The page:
Every size, color, shape and body can be honored in the Carnival space. Every body is beautiful at Carnival. I have seen men and women jammin' on the road rocking thongs and shorts and full body monokinis with maximum confidence.  Short hair, long hair, no hair- you see it all.

 

I remember my first Carnival in 2011 seeing a masquerader in a wheelchair getting ALL the whines from the ladies.  And there was nothing to see because it was normal.

 

About the costumes, something which non-Caribbean Americans often ask “Wow, you’re wearing that little thing?!”... before every Carnival I always have this small moment of doubtful self-talk where I regret not working out “a little more” or questioning whether my body will look okay in the dental floss thin bikini I’ve chosen.

 

But when I put my costume on, all that negativity flies out the window.

 

 

 

I never feel more powerful or beautiful playing mas.  My confidence is reinforced both by the joy I experience on the road, but also in seeing people- my people- celebrating their beauty and heritage.

 

We may come from different countries, but that heritage and celebration of our African roots by way of the Caribbean is the one piece that stands out for me.

 

In soca riddims-- the drums, the call and response lyrics and the dance movements- I am connected to the diaspora.

 

It doesn’t matter that I am not West Indian.

 

I’ve also enjoyed experiencing Afrobeats and dancehall integrated into the Carnival experience as well.

 

You know the feeling we all had watching Wakanda in Black Panther? Like damn, we’re lit and this looks like home?

 

That’s what Carnival is.

 

 

As a Boricua, I was raised on salsa, merengue and later reggaeton. At a soca fete, I hear so many similarities in the music.  It’s somber to think about the main source we were ripped from via the trans-Atlantic slave trade, and yet beautiful to think we still found a way to keep our roots alive.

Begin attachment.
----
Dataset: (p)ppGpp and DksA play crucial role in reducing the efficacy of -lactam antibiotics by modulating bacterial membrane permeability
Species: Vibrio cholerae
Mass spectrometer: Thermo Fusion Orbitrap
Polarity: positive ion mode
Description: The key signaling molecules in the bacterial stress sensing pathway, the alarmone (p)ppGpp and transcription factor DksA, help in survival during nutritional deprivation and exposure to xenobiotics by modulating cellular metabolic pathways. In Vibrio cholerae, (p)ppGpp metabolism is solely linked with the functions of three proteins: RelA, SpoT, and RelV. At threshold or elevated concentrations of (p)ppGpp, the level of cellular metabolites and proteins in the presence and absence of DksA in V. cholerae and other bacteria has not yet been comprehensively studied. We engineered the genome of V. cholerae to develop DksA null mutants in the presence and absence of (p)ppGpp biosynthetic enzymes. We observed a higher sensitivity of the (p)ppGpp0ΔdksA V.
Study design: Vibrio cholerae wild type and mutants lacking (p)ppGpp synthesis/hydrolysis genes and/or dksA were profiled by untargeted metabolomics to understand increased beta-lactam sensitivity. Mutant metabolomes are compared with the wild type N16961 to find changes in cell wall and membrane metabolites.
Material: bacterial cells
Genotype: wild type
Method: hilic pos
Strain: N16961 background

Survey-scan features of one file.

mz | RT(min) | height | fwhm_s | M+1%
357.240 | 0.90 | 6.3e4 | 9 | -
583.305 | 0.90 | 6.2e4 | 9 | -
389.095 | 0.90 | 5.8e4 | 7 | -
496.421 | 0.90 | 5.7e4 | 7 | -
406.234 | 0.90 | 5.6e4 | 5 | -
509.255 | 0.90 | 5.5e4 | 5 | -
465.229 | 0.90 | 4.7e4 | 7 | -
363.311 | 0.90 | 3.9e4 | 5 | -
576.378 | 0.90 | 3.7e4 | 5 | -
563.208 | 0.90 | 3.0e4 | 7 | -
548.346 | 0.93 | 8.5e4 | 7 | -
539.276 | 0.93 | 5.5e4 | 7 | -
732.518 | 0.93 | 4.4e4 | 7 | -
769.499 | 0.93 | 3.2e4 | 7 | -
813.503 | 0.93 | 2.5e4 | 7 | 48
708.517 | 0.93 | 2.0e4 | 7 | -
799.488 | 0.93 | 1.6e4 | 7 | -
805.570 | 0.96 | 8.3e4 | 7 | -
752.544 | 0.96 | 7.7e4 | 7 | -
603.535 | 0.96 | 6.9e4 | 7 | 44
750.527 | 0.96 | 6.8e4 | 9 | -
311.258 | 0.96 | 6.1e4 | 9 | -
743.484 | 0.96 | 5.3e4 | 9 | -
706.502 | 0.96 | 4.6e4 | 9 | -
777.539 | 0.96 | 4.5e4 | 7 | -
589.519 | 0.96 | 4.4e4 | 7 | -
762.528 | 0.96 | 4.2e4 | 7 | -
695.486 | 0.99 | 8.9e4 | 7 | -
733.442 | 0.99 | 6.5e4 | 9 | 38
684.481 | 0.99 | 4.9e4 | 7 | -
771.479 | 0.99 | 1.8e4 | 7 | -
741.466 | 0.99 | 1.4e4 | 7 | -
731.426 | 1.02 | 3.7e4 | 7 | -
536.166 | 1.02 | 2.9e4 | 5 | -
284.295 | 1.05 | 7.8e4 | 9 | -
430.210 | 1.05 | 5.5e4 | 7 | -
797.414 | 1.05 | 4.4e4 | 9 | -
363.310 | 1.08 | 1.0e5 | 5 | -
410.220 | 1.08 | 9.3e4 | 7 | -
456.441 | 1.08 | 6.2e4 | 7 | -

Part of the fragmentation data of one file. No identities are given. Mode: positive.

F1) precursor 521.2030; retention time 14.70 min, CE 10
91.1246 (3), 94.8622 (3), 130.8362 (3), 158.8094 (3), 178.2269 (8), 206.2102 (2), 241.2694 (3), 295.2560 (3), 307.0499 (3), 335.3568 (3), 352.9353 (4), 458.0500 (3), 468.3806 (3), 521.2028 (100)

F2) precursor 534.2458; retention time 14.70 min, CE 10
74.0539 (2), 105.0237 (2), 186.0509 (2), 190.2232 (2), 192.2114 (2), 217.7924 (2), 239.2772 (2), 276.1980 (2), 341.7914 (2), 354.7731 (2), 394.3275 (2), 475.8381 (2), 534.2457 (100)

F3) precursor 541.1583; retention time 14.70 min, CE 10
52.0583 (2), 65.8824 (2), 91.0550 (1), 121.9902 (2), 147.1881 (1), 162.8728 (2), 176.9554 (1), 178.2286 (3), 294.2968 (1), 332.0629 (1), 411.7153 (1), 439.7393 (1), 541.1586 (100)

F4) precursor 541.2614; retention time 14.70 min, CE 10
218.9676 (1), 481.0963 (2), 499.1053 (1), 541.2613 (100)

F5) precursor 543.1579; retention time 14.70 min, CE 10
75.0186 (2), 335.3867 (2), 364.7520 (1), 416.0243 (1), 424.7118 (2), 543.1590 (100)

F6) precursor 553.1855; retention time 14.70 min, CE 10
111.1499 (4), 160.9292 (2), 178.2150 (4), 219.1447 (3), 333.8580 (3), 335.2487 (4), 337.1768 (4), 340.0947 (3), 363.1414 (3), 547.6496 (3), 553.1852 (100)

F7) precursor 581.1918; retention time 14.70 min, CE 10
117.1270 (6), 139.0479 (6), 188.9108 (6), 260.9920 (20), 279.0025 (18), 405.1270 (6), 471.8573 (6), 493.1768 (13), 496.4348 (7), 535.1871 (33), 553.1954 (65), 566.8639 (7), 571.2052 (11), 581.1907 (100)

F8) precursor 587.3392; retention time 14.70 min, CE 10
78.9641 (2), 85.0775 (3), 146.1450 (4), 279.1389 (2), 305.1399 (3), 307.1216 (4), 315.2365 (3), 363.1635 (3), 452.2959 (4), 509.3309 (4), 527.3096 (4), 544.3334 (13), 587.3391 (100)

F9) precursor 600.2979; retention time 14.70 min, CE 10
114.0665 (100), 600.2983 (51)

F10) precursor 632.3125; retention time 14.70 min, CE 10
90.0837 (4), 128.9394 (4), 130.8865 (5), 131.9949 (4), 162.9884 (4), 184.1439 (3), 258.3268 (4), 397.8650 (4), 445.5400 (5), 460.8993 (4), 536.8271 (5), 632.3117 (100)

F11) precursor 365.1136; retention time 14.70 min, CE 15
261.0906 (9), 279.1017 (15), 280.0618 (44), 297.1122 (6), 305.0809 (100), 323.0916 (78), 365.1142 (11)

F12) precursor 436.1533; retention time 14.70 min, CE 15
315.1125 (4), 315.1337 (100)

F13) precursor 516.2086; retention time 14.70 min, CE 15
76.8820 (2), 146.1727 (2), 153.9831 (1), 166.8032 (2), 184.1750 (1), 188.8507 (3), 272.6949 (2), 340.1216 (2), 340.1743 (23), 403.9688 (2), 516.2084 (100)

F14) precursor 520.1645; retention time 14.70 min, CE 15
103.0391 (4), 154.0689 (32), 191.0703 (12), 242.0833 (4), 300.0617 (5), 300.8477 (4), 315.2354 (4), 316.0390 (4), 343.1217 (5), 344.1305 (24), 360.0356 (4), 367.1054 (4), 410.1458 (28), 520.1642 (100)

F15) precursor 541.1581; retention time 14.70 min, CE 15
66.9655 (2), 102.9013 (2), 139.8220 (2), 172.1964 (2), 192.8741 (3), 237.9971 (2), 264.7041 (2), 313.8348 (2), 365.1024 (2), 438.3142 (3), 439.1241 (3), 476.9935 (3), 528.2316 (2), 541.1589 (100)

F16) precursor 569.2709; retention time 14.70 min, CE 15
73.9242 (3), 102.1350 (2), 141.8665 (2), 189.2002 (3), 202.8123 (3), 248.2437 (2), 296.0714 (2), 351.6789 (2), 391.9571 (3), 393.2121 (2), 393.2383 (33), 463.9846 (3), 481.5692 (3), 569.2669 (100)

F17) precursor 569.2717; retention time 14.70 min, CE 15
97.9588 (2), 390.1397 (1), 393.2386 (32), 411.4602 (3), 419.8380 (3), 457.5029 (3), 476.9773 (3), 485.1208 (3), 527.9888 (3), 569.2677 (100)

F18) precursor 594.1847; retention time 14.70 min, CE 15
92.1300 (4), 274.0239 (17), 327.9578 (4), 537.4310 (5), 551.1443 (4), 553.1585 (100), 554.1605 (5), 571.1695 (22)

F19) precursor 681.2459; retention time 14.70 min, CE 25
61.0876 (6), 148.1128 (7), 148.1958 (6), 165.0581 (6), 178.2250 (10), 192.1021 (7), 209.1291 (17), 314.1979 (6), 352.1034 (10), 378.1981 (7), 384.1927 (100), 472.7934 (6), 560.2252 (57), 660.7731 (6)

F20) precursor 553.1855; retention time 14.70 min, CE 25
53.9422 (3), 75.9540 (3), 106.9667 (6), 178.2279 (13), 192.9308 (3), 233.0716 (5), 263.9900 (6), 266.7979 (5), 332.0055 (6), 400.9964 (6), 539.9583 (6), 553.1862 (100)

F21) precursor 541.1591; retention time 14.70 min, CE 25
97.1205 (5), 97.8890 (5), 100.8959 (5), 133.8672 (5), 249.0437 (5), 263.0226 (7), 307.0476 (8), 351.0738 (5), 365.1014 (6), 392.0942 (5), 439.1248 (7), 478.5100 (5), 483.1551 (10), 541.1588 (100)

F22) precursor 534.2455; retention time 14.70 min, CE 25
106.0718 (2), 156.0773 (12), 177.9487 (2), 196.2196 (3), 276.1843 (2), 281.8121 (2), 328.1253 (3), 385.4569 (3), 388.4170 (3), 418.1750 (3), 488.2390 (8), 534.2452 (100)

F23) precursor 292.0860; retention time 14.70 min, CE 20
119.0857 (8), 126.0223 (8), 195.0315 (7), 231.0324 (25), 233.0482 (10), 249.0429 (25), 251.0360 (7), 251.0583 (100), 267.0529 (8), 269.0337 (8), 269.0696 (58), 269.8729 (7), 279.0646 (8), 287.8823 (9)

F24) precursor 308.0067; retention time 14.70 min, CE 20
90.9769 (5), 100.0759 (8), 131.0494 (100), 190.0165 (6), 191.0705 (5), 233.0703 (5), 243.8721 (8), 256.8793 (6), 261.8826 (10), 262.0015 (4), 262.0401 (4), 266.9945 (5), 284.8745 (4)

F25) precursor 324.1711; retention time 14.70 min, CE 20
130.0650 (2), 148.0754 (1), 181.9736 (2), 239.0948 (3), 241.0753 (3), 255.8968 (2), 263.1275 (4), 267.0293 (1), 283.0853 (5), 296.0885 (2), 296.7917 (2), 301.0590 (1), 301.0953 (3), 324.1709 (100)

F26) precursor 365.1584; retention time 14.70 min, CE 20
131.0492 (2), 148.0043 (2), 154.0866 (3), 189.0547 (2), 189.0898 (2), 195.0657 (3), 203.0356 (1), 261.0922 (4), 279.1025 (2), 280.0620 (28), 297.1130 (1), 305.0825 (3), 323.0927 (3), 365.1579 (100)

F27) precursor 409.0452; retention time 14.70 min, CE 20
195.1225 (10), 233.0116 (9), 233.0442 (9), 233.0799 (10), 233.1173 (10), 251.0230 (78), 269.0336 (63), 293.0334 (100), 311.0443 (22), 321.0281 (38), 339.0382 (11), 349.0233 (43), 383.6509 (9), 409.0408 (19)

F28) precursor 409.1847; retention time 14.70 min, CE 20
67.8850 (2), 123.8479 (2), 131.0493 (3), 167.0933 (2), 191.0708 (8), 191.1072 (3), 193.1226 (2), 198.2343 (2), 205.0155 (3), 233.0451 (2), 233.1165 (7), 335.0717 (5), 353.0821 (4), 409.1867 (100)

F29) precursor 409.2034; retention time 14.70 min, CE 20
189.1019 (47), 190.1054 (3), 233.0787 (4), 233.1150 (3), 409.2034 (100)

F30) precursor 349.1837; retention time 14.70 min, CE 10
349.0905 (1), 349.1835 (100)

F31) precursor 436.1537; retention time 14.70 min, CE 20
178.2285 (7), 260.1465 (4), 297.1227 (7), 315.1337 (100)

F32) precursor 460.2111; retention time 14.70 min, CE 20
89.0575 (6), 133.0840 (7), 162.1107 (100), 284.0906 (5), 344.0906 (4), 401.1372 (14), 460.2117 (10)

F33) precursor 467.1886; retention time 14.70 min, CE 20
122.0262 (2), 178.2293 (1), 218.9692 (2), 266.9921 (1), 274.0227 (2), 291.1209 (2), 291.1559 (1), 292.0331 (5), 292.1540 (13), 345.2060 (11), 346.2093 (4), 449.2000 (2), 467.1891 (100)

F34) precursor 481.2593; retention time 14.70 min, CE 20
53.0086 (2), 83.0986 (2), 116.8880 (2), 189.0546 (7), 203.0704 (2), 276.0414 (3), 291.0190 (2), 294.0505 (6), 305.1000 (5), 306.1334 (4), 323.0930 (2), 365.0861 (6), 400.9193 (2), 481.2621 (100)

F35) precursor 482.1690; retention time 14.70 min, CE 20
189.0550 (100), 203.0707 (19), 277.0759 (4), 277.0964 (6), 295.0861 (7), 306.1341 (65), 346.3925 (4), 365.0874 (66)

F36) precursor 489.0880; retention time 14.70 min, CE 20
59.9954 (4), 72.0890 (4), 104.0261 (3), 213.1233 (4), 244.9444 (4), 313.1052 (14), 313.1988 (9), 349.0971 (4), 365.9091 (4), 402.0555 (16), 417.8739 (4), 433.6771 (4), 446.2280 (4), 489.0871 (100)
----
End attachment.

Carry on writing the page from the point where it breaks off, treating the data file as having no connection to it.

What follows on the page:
On the flip side, I’m respectful of the brand new aspects of Caribbean culture I’ve been introduced to via Carnival, from customs to food, and humbled by all the new knowledge.

 

I’ve learned the history and differences between places like Barbados, Trinidad & Tobago, Grenada, Bahamas, Saint Lucia, Jamaica, Saint Kitts, Haiti, Guyana, Saint Vincent, Antigua and Barbuda, Panama, Dominica and more.

 

Ackee and saltfish, shark and bake, curry chicken, doubles and macaroni pie-- I all got my first taste at Carnivals.

 

As long as I’m physically able, I will return to the Caribbean and new places like Miami and Caribana in Toronto, to take part in Carnival and celebrations like J’Ouvert.

 

The new friends I make and the travel experiences I have are investments that continue to pay off.

 

Most importantly, Carnival is an investment in myself and my happiness. For me it’s a spiritual and physical revival of sorts.

 

As one of my favorite soca songs (Allez by Teddyson John) says:

 

As long as I'm living
My future is shaping
And where I'm heading
Got no time for problems...

 

I gotta keep moving on
Better is before me
Time to fulfill our destiny
I want you to come with me…

 

 

 

 

If you’ve been to Carnival tell me where you went, what year and what you love about it!

 

Also BIG shout out to @miamibrocarnival and Kimberly Wilson for the opportunity to cover this year's Miami Carnival celebration.  It was one of my favorite road experiences ever.